Kelly Twin Paradox

Yesterday astronaut Scott Kelly returned from nearly a year in free fall aboard the International Space Station to join his identical twin brother Mark back on Earth. Due to their different spacetime paths, I estimate that Scott aged about 9 ms less than his brother, and therefore travelled about 9 ms into the future, becoming one of Earth’s most accomplished time travelers.

As predicted by the theory of relativity, identical twins Mark and Scott Kelly aged differently during Scott's year in space. Photo credit: Robert Markowitz / NASA.

As predicted by the theory of relativity, identical twins Mark and Scott Kelly aged differently during Scott’s year in space. Photo credit: Robert Markowitz / NASA.

The familiar Pythagorean line element dl2 = dx2 + dy2 + dz2 (and corresponding metric) describes the geometry of Euclidean space. The Lorentzian line element – 2 = ds2 = – dt2 + dx2 + dy2 + dz2 = – dt2 + dl2 (and corresponding semimetric) describes the flat spacetime of special relativity, where space is measured in light-years and time in years. The Einsteinian line element 2 = gμνdxμdxν describes the curved spacetime of general relativity, with an implied sum over the indices. From third semester physics, in flat spacetime the proper time increment = √(dt2dl2) = dt√(1 – v2) = dt/γ, where the relativistic stretch γ ≥ 1 regulates the time dilation. More generally, the length Δτ = ∫ dτ of a spacetime worldline is the proper time or aging along it (which is most evident in the observer’s rest frame).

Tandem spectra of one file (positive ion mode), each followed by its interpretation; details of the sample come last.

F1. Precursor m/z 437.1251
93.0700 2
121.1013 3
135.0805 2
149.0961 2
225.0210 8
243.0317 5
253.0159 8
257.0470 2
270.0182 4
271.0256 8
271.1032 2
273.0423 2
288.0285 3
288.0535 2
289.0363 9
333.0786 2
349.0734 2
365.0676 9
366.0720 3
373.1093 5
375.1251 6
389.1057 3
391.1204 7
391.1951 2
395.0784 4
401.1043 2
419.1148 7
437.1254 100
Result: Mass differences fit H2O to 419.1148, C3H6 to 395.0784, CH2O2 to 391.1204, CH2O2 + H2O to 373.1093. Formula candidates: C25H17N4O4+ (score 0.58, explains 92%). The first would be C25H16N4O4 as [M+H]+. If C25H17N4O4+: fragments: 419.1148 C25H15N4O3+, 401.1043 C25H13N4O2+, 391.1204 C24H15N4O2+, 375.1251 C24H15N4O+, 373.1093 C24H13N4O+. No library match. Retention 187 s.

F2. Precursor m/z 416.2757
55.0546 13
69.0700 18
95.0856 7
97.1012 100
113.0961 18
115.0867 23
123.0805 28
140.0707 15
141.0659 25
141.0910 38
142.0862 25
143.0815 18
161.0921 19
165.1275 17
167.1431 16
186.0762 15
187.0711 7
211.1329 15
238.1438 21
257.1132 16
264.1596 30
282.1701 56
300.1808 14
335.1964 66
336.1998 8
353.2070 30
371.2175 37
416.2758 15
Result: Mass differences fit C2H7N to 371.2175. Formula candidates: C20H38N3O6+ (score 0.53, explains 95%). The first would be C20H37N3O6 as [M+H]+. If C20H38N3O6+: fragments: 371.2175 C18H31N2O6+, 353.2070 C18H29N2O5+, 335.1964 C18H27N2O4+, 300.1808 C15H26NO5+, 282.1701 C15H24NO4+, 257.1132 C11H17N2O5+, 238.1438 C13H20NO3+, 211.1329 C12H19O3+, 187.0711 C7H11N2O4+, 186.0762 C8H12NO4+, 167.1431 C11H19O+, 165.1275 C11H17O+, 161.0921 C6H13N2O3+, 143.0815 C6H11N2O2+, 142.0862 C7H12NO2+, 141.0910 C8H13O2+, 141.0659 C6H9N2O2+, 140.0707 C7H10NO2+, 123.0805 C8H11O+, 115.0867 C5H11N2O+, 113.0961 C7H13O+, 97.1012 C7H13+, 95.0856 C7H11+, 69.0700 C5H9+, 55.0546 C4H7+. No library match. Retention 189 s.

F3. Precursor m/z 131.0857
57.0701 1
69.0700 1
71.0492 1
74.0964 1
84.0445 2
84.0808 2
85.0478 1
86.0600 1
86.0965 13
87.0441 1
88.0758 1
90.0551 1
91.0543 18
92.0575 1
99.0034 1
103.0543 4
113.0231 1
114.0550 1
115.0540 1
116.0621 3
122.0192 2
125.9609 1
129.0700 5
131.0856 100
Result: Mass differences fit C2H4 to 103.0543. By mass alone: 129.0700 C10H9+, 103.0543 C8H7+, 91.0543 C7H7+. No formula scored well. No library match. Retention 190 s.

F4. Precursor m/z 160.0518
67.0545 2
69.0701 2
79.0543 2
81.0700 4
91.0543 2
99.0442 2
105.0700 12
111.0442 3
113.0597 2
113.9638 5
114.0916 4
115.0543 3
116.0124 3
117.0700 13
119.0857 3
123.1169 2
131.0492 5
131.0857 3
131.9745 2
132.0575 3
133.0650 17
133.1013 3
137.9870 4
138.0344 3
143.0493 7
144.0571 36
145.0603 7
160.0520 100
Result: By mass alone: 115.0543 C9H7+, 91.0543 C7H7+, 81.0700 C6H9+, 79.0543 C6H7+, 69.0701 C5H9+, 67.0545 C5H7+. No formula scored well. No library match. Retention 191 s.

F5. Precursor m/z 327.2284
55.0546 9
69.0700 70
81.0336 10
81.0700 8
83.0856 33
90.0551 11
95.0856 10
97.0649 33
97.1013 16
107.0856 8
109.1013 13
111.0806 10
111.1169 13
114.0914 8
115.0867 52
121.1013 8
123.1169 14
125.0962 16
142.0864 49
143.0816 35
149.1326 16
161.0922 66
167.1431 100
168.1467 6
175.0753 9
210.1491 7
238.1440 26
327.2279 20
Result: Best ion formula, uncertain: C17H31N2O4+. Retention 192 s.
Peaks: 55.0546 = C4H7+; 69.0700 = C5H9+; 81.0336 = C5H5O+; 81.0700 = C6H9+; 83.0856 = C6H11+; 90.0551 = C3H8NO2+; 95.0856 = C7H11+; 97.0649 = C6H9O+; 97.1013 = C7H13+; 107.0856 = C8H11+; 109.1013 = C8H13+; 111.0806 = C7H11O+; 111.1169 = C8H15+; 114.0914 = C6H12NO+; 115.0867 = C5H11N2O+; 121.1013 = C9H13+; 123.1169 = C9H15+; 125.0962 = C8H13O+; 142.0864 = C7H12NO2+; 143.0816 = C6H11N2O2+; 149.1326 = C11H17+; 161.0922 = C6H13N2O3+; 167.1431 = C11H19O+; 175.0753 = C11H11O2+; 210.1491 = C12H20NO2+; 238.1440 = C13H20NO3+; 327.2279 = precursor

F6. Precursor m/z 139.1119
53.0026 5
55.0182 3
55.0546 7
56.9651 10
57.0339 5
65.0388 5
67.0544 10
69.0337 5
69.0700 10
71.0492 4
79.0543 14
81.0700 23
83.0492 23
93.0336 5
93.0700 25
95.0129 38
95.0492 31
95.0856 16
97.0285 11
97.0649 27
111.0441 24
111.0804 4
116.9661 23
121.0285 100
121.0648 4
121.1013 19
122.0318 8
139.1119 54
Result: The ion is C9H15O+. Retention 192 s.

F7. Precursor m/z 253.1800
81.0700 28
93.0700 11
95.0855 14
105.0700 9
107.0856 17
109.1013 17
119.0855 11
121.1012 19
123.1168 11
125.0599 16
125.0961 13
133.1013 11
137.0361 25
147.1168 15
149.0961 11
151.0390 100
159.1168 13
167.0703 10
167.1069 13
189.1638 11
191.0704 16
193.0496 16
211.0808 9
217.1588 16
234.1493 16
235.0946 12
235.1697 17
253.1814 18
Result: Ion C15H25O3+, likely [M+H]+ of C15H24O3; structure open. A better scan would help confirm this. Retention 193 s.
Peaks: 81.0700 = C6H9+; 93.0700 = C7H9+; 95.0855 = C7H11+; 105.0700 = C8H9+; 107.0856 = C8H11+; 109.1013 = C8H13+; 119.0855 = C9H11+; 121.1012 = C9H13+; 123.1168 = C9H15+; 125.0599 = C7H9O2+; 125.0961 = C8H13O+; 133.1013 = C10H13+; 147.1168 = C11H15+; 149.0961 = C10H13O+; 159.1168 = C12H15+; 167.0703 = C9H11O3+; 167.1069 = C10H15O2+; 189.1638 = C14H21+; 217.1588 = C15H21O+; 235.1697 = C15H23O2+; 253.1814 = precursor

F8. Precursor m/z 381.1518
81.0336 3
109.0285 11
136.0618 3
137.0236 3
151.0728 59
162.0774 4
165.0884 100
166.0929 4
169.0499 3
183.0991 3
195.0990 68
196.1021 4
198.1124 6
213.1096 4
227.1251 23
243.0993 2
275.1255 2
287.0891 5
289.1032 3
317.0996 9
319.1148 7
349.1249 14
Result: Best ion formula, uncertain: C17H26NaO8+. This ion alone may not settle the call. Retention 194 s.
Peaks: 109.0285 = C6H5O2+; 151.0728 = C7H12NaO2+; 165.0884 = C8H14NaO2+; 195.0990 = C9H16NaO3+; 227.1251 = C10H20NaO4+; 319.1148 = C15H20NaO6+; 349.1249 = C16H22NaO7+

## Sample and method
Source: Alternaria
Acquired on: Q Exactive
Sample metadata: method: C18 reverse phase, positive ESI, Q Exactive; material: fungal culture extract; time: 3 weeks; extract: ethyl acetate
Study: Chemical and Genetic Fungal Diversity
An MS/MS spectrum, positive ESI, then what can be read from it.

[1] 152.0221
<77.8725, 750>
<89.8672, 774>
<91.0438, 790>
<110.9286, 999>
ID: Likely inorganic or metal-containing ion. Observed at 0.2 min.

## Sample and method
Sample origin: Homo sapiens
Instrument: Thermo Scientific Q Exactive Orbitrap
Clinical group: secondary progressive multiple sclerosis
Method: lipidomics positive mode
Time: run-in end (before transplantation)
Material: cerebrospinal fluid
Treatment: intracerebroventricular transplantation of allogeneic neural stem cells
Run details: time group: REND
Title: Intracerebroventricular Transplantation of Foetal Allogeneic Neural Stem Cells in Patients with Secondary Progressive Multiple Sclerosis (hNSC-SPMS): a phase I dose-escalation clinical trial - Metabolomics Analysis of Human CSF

In the curved, approximately Kerr spacetime of the rotating Earth, clocks tick faster with increasing altitude but slower with increasing speed. In low Earth orbit aboard the ISS, the speed effect dominates the altitude effect, sending Scott Kelly about 10 ms – 1 ms = 9 ms into the future. Furthermore, in curved spacetime, multiple free fall or geodesic paths between the same two events can have different lengths or aging, which can desynchronize clocks or twins without proper (as opposed to coordinate) acceleration — and without paradox.

About John F. Lindner

John F. Lindner was born in Sleepy Hollow New York and educated at the University of Vermont and Caltech. He is a professor of physics and astronomy at The College of Wooster. He has enjoyed multiple yearlong sabbaticals at Georgia Tech, University of Portland, University of Hawai'i, and North Carolina State University. His research interests include nonlinear dynamics, celestial mechanics, and variable stars.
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